Tim Harford on the Importance of Being Messy
Tuesday 6 December 2016, 7pm | Video & Podcast coming soonAdd to Calendar >
This event has now finished. The full video and podcast will be available on this page soon.
Have the forces of tidiness marched too far? Would we all benefit from being a bit messy? That’s the big question that the FT’s star economist Tim Harford will be asking in this exclusive Intelligence Squared event. In Harford’s view, we need to be tidy up to a point. But in some areas of life, too much order makes things rigid, fragile and sterile. Take the office, where research shows that people are more productive and creative if they are allowed to surround themselves with a bit of clutter.
Or take Donald Trump. There’s no shortage of accounts that explain how this brash reality TV star, who began his campaign for the Republican nomination as a 150/1 no-hoper, ended up as President-elect of the United States. But Harford has his own theory. Trump’s rivals were tidy-minded career politicians, surrounded by lumbering professional messaging operations. Trump deployed a strategy of chaos and improvisation, confounding his enemies with his late-night tweets and moving on before they had even had time to react. This messy strategy, Harford will argue, is one that has worked in many different contexts, from countless against-the-odds military victories, to Jeff Bezos’s phenomenal success with Amazon.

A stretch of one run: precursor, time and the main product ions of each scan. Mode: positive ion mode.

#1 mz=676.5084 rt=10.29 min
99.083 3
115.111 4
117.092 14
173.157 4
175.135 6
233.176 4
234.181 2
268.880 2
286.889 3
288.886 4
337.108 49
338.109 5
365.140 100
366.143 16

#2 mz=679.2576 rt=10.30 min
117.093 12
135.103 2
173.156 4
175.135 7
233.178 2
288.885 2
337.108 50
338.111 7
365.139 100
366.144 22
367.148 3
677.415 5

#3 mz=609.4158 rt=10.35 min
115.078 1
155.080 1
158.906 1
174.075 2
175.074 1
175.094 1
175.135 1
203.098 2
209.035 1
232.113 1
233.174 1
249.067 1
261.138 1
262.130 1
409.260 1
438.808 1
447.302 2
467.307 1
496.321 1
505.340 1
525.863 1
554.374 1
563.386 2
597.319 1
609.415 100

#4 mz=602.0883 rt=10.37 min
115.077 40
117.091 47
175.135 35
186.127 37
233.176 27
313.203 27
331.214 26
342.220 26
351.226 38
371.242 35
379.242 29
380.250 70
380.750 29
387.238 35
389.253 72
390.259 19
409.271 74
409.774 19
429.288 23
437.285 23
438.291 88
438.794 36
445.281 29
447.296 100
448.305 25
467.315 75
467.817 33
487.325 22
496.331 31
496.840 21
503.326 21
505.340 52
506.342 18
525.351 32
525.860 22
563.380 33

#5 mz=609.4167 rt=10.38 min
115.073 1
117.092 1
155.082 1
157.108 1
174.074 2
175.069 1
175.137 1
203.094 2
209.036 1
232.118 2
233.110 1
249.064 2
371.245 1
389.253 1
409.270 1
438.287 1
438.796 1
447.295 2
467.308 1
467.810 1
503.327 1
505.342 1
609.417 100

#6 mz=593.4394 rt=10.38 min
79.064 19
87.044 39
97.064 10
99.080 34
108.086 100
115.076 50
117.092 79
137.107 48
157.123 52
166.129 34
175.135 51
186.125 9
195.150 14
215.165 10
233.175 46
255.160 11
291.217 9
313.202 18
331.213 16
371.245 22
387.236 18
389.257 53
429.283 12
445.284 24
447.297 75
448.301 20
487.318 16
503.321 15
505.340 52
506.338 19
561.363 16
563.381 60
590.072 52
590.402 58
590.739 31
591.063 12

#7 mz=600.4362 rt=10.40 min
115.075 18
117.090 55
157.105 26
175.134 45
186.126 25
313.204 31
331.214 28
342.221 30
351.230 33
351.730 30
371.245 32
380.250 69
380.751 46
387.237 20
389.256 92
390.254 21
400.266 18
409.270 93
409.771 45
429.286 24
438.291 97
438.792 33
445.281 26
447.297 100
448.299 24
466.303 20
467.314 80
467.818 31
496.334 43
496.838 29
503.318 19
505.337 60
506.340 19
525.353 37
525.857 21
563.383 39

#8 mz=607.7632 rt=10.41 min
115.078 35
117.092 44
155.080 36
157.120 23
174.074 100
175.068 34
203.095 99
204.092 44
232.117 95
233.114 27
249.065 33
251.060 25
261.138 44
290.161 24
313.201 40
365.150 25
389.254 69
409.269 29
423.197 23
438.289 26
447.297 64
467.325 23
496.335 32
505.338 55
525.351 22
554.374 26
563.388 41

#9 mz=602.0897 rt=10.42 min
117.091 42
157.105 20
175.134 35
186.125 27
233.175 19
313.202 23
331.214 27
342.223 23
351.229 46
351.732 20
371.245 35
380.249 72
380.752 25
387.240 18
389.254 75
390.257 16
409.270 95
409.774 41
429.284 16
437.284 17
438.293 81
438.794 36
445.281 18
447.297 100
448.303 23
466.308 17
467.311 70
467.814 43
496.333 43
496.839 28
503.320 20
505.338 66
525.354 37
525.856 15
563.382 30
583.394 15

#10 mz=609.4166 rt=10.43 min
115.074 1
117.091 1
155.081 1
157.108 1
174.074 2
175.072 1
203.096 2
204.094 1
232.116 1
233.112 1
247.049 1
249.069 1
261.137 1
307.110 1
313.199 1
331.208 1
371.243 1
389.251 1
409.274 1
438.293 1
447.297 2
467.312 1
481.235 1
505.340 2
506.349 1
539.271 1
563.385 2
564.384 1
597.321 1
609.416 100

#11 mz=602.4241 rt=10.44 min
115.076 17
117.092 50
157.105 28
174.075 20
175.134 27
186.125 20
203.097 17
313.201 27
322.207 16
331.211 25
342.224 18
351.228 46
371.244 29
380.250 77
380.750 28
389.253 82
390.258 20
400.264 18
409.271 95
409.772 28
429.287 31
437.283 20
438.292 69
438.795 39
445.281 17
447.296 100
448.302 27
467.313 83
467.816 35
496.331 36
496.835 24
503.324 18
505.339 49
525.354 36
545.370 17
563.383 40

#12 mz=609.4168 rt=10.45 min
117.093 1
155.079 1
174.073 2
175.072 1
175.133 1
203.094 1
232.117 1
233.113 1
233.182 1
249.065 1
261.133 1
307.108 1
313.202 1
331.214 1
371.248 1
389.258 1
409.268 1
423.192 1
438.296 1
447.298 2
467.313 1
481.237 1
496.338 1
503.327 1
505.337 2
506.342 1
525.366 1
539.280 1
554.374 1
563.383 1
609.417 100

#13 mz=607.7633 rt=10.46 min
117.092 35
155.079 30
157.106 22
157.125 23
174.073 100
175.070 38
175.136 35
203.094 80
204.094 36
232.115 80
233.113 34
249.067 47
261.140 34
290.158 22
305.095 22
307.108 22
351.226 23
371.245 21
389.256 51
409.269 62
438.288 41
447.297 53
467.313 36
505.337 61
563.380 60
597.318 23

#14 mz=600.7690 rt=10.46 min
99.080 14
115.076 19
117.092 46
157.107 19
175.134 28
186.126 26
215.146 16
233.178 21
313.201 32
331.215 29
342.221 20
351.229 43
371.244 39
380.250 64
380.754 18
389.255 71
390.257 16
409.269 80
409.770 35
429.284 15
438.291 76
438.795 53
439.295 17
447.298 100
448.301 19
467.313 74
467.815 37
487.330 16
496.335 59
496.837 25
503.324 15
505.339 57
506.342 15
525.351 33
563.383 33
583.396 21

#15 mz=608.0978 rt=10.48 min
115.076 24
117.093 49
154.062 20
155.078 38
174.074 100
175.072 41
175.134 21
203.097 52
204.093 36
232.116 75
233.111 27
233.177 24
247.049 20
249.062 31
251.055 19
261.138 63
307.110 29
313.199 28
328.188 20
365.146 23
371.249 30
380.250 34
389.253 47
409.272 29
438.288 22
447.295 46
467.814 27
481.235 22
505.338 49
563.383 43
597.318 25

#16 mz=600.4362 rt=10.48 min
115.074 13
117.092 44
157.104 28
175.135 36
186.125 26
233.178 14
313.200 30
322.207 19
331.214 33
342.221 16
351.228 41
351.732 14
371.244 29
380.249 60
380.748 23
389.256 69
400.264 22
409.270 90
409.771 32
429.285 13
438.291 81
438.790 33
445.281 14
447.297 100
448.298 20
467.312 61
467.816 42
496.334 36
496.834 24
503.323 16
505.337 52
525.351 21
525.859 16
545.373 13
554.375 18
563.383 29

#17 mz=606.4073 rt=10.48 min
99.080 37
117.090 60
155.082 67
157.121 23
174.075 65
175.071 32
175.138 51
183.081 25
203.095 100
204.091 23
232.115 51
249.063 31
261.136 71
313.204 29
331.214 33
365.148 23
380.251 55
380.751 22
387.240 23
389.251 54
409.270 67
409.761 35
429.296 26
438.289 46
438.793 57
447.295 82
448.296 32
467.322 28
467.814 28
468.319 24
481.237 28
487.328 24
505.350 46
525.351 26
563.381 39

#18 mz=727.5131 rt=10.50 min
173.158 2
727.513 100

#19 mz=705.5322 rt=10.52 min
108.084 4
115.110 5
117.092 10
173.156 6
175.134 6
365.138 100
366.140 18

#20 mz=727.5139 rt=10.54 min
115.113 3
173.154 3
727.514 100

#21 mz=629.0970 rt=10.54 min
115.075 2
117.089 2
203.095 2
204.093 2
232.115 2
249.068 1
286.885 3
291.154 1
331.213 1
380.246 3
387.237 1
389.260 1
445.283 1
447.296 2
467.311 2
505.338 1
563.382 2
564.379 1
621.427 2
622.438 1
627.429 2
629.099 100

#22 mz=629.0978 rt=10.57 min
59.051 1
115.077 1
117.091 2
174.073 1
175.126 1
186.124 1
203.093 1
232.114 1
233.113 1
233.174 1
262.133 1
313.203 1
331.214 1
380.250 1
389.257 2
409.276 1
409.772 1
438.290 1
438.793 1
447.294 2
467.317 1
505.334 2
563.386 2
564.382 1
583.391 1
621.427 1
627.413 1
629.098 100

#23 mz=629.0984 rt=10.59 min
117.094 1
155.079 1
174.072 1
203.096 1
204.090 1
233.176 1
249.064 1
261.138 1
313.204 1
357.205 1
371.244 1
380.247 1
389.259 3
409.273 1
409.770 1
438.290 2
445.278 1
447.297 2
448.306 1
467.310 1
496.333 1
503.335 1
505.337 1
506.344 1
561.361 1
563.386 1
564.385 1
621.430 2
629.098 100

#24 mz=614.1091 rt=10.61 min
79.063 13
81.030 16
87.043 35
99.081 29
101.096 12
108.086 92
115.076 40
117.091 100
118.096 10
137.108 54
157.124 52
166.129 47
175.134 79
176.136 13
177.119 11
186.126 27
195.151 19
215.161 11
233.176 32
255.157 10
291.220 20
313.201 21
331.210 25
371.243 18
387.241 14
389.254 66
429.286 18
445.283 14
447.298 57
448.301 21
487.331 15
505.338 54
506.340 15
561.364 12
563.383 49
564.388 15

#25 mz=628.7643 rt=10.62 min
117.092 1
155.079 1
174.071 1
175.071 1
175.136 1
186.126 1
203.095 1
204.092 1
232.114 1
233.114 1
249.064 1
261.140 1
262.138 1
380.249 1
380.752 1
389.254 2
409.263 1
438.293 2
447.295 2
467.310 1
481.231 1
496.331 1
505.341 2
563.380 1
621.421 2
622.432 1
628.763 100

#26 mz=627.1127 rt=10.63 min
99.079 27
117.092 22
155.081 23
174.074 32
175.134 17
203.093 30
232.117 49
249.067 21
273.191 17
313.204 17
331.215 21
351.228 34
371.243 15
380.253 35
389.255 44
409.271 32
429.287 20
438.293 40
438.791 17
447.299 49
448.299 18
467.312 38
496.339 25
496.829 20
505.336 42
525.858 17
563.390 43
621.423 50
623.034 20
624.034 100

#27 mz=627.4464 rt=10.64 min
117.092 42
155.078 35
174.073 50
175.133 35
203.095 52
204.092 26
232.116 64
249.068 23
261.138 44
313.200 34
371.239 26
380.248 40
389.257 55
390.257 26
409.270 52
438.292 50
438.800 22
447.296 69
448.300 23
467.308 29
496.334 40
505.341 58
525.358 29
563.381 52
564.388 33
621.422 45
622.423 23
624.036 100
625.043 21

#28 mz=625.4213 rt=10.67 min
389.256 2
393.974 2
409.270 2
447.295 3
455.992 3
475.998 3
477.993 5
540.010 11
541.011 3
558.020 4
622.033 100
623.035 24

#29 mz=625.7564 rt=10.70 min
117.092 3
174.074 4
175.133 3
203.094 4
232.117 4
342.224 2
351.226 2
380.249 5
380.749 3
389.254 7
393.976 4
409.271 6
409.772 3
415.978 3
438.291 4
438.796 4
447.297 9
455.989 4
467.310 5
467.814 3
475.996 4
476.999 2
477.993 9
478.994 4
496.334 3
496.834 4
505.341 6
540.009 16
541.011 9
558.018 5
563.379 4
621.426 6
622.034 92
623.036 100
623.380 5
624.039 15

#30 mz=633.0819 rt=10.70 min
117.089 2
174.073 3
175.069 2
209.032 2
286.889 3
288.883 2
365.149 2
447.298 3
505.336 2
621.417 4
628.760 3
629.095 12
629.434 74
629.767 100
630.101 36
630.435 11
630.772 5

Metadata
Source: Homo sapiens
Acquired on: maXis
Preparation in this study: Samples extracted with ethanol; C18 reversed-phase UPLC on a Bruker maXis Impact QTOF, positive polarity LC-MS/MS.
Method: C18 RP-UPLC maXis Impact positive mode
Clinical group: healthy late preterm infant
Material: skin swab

And then there’s automation. Computers may be ‘tidying up’ our lives in all sorts of ways, Harford will argue, but the world still remains an unpredictable place. And the qualities we are going to value more than ever in our automated world – creativity, resilience and responsiveness – simply cannot be disentangled from the messy soil that produces them.
Join us on December 6th and discover the power and the joys of a little mess.
Praise for Messy by Tim Harford:
‘Vindication at last! …a highly organized argument for chaos.’ – Time
‘[Messy] plays to Harford’s prodigious strengths: the ability to tell engrossing human stories, and the ability to use those stories to convey complex, statistical ideas that make your life better’– Cory Doctorow, BoingBoing
‘It’s a very very good book, full of wise counterintuitions and clever insights.’ – Brian Eno
One of the UK’s most popular writers on economics. He is a senior columnist for the Financial Times and the presenter of Radio 4’s More or Less. He was the winner of the Bastiat Prize for economic journalism in 2006, and More or Less was commended for excellence in journalism by the Royal Statistical Society in 2010, 2011 and 2012. His latest book is Messy: How to Be Creative and Resilient in a Tidy-Minded World. Other books include The Undercover Economist, The Undercover Economist Strikes Back, The Logic of Life and Adapt.
Economics editor at the BBC. He was formerly the BBC’s business editor and political editor at The Observer, and Director of Communications at the Equality and Human Rights Commission from 2007 to 2009.
Speakers are subject to change.